Anticipate the Unexpected: It’s Your Job!Article by Colleen Francis, July 13, 2020
“We didn’t see it coming.” That’s what an exasperated client of mine said to me recently when they lost not one, but two big accounts due to unforeseen internal changes within each customer’s organization.
In both cases, they thought their position as the top supplier was safe: they sold directly to the owner of one company and to the president of the other firm. But when the owner retired and the president quit, suddenly my client found themselves on the outside with no allies in either firm. It was a very expensive lesson to learn. Especially these days.
Whether you are a leader within your organization or a leader in sales, it’s your job to anticipate the unexpected with all of your customers. Even in the best circumstances, you will be among the last to know about internal changes within your customer’s business. However, your success hinges on relationships with people, so you can’t afford to limit your contact to a minimum number of decision makers.
Anticipating takes planning. Here’s what you can do to better position yourself and your sales group for the unexpected…and for greater success.
Check your assumptions.
It’s a mistake to let your assumptions about your relationships within each customer group to go unchecked. The first place to start is with the number of people inside each group that you have regular contact with. The wrong assumption is that this number is static (i.e., OK as-is). Instead, do your research to find new people to meet on an ongoing basis. As I remind leaders often: I’ve never seen an account lost because we have too many contacts, but I have seen millions of dollars lost because we had too few.
Always have a backup.
You likely have backup systems for your critical data infrastructure. Why in the world would you not do the same for your business relationships? For every one of your clients, reach out to them and ask, “Who besides you should we call if you are not available?” Consider what happened among my own clients during the recent pandemic lockdown—a very unexpected event. Those who maintained the highest customer retention rates were the ones who had conducted a systematic client-relationship backup check beforehand.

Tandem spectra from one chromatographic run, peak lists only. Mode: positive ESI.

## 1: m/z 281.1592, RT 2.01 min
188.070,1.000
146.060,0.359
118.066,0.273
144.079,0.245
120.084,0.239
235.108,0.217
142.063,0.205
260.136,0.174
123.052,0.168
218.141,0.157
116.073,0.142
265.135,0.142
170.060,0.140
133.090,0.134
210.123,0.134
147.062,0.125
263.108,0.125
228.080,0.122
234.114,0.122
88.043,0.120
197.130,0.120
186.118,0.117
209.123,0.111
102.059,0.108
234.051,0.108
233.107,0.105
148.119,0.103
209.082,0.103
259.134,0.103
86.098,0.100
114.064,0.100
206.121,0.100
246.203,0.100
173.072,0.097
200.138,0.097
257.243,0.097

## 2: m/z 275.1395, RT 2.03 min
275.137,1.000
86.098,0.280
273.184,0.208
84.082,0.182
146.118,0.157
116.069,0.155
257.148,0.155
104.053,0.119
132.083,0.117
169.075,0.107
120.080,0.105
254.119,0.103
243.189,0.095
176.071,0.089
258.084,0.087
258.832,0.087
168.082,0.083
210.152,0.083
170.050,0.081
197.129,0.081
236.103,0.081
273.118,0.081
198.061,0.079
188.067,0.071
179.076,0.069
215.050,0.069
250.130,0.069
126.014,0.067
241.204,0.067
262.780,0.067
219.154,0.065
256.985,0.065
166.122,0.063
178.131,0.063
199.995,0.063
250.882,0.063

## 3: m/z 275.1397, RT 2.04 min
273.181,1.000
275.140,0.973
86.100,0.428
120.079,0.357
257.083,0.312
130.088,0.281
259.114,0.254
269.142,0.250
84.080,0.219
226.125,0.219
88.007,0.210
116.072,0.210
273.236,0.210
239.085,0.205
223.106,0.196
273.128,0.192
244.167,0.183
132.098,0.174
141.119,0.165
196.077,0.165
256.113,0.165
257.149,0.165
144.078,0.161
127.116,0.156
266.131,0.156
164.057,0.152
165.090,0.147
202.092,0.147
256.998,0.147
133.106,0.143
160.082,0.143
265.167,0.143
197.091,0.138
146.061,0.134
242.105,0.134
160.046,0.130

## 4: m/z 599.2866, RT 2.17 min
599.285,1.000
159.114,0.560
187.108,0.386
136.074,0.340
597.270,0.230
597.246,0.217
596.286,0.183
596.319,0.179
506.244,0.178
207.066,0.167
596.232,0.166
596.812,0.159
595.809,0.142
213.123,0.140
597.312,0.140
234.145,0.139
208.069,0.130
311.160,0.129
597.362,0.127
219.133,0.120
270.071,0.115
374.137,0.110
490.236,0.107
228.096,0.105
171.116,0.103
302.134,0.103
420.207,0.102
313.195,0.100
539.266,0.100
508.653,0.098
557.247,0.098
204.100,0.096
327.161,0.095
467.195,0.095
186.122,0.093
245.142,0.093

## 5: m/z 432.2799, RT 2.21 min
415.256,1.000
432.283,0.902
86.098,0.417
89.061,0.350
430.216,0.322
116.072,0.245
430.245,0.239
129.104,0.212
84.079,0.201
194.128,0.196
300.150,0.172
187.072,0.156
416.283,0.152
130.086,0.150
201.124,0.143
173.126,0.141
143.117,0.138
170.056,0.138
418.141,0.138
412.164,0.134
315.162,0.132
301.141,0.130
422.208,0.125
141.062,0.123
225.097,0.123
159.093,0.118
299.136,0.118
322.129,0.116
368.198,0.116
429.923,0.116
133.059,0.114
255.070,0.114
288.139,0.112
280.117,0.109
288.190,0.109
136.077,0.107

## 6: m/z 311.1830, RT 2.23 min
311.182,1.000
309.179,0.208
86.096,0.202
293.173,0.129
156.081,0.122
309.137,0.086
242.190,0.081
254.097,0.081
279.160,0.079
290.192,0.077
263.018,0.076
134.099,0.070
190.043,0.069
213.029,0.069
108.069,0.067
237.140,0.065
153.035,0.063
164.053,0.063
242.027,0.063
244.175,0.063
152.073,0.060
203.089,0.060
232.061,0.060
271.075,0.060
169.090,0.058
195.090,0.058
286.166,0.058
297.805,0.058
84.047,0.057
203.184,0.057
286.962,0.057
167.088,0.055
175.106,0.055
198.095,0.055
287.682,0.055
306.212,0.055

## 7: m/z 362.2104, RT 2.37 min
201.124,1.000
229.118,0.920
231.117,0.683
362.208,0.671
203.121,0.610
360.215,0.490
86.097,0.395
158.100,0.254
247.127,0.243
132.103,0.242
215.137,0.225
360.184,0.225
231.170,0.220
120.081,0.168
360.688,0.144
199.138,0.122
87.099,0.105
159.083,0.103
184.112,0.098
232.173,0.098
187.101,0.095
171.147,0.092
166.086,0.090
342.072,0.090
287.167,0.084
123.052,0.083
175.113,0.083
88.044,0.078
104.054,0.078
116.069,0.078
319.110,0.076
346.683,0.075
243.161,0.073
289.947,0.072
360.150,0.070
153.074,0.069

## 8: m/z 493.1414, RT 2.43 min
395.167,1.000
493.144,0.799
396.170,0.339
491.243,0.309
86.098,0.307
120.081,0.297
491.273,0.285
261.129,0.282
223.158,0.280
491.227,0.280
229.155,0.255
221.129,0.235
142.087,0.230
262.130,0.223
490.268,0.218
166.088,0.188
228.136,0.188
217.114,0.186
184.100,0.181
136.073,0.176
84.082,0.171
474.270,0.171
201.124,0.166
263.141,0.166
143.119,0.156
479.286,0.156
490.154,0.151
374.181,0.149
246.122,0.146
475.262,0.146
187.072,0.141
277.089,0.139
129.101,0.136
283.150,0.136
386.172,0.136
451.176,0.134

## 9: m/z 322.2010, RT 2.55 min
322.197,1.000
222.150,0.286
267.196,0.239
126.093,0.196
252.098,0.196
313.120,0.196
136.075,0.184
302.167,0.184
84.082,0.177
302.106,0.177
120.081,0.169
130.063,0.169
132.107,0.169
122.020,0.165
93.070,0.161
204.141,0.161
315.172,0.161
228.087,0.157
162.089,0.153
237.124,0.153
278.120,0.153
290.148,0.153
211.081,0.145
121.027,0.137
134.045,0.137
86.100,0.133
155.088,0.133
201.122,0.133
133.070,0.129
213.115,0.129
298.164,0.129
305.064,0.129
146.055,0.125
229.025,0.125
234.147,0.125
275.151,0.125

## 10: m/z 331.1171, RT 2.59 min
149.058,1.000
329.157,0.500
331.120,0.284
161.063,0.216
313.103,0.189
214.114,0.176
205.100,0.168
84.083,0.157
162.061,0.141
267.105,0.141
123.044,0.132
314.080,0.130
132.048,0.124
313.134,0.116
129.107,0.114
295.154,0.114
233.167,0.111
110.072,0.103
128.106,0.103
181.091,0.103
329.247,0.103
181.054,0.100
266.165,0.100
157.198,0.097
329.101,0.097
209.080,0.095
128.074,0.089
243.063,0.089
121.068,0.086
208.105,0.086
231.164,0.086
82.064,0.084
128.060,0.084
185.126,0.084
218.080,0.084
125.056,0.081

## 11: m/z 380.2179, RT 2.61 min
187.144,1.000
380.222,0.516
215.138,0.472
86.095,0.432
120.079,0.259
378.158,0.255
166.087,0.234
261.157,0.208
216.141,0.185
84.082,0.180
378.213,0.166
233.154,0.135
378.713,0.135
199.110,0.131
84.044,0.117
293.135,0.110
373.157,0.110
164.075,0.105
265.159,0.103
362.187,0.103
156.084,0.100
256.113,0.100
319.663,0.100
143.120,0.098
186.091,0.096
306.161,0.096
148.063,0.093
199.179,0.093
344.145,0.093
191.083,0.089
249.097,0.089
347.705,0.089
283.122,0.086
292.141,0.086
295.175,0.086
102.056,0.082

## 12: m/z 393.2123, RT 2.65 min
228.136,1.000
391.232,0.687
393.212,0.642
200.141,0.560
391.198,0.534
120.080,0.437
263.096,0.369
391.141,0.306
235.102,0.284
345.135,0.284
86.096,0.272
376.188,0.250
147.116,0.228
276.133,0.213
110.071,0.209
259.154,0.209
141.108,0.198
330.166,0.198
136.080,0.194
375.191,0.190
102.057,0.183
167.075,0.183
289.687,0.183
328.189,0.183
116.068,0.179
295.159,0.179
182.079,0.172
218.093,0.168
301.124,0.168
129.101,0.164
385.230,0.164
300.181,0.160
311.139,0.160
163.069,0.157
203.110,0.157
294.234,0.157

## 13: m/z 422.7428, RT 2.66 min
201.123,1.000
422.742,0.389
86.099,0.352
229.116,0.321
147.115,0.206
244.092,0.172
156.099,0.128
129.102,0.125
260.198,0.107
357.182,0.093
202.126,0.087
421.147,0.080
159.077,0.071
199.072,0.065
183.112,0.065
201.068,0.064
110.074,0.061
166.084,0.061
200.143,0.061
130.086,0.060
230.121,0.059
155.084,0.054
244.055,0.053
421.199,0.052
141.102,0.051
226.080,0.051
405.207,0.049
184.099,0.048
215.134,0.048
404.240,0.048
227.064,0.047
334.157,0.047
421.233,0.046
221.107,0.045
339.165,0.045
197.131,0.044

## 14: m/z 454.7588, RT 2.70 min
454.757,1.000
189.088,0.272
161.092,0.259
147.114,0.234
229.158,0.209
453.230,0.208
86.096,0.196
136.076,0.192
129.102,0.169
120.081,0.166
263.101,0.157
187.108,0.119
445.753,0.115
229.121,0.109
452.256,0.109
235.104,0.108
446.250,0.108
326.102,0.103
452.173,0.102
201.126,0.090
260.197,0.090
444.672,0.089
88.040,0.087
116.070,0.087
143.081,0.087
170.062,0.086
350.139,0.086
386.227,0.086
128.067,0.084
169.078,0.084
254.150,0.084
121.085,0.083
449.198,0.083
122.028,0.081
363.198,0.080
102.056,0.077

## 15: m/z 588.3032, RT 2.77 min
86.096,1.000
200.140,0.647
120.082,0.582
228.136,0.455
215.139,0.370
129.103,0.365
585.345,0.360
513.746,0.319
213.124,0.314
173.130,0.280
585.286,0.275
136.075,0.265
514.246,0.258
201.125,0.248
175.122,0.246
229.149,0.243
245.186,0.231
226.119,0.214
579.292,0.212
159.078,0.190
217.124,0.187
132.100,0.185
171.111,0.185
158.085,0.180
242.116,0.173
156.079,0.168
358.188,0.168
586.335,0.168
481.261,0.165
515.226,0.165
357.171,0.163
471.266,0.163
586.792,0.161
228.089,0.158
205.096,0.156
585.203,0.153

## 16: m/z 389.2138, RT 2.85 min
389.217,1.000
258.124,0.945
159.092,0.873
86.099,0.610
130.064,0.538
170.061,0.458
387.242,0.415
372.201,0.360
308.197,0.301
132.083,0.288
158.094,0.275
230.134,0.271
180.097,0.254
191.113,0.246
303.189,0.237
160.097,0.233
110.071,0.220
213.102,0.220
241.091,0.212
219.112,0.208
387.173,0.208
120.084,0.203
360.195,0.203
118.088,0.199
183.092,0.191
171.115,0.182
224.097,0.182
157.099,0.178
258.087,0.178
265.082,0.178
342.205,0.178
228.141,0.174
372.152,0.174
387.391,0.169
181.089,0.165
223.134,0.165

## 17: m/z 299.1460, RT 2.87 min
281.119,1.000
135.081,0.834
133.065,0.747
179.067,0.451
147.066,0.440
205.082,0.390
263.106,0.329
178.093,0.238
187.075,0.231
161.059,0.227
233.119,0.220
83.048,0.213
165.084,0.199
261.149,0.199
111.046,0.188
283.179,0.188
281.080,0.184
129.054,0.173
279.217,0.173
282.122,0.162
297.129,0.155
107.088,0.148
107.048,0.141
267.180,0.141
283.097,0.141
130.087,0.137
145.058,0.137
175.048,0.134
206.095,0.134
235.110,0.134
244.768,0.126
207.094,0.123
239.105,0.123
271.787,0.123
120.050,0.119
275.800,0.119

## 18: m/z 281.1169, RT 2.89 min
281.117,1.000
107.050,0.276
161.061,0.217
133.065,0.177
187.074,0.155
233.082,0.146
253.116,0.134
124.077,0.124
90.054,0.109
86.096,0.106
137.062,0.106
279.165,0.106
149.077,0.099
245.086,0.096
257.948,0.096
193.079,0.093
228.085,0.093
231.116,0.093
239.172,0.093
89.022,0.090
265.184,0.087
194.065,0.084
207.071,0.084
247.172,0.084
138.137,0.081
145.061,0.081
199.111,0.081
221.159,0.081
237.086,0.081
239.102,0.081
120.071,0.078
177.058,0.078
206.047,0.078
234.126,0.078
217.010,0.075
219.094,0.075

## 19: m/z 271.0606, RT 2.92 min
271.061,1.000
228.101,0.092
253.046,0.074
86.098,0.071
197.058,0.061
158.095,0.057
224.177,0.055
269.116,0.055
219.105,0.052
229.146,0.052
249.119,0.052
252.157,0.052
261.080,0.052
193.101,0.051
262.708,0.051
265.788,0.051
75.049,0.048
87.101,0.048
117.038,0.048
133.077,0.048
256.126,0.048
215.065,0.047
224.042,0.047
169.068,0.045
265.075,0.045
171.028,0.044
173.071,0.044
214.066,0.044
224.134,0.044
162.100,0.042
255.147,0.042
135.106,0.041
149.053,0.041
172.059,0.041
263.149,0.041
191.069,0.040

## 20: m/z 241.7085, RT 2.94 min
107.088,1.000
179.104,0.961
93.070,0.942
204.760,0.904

Schedule business reviews regularly.
Do these on a quarterly basis with each of your clients—either virtually or in person. Include your management and technical teams in this process so that they are each encouraged to bring more people to the table. Typically, a review should be like a health check. Review current expectations on each account and examine future plans. Just as important: listen to your client. Doing that well is how you will learn more about what is occurring within the customer’s organization.
Walk the floor.
While fully respecting each client’s social-distancing protocols, if you are allowed onsite with a customer, do take advantage of this opportunity. Doing so means you will meet more people with whom you might otherwise never get acquainted. Remember: the more you meet, the more you know.
Schedule lunch-and-learn sessions.
To ensure that everyone within your company who deals directly with your customers (e.g., drivers, trainers and others) develops a relationship with their contact, show them how this is done. Your lunch-and-learn sessions should focus on the solutions and unique needs of your business relationship with each client. For example, if you work in insurance, teach your team how to offer the right package of insurance products. If you work in software, teach them how to do more with the products they have purchased to date. Of course, these can be done just as effectively in a virtual environment as face-to-face.
Encourage executive-to-executive relationships.
This last point is an important one: power attracts power. Find opportunities for your most senior people within your organization to meet and connect with their peers within your customer’s business. This can go a long way to broadening those contacts and give you and your team valuable insight so that you can better anticipate changes (and adapt to them) well ahead of when you otherwise would.
The bottom line about anticipation in sales is that it’s part of your job—even if you’re not the head of sales. Think of yourself as a conductor managing multiple musicians. The more players you bring into the ensemble, the more you need to coordinate, but the bigger and more impactful the music becomes.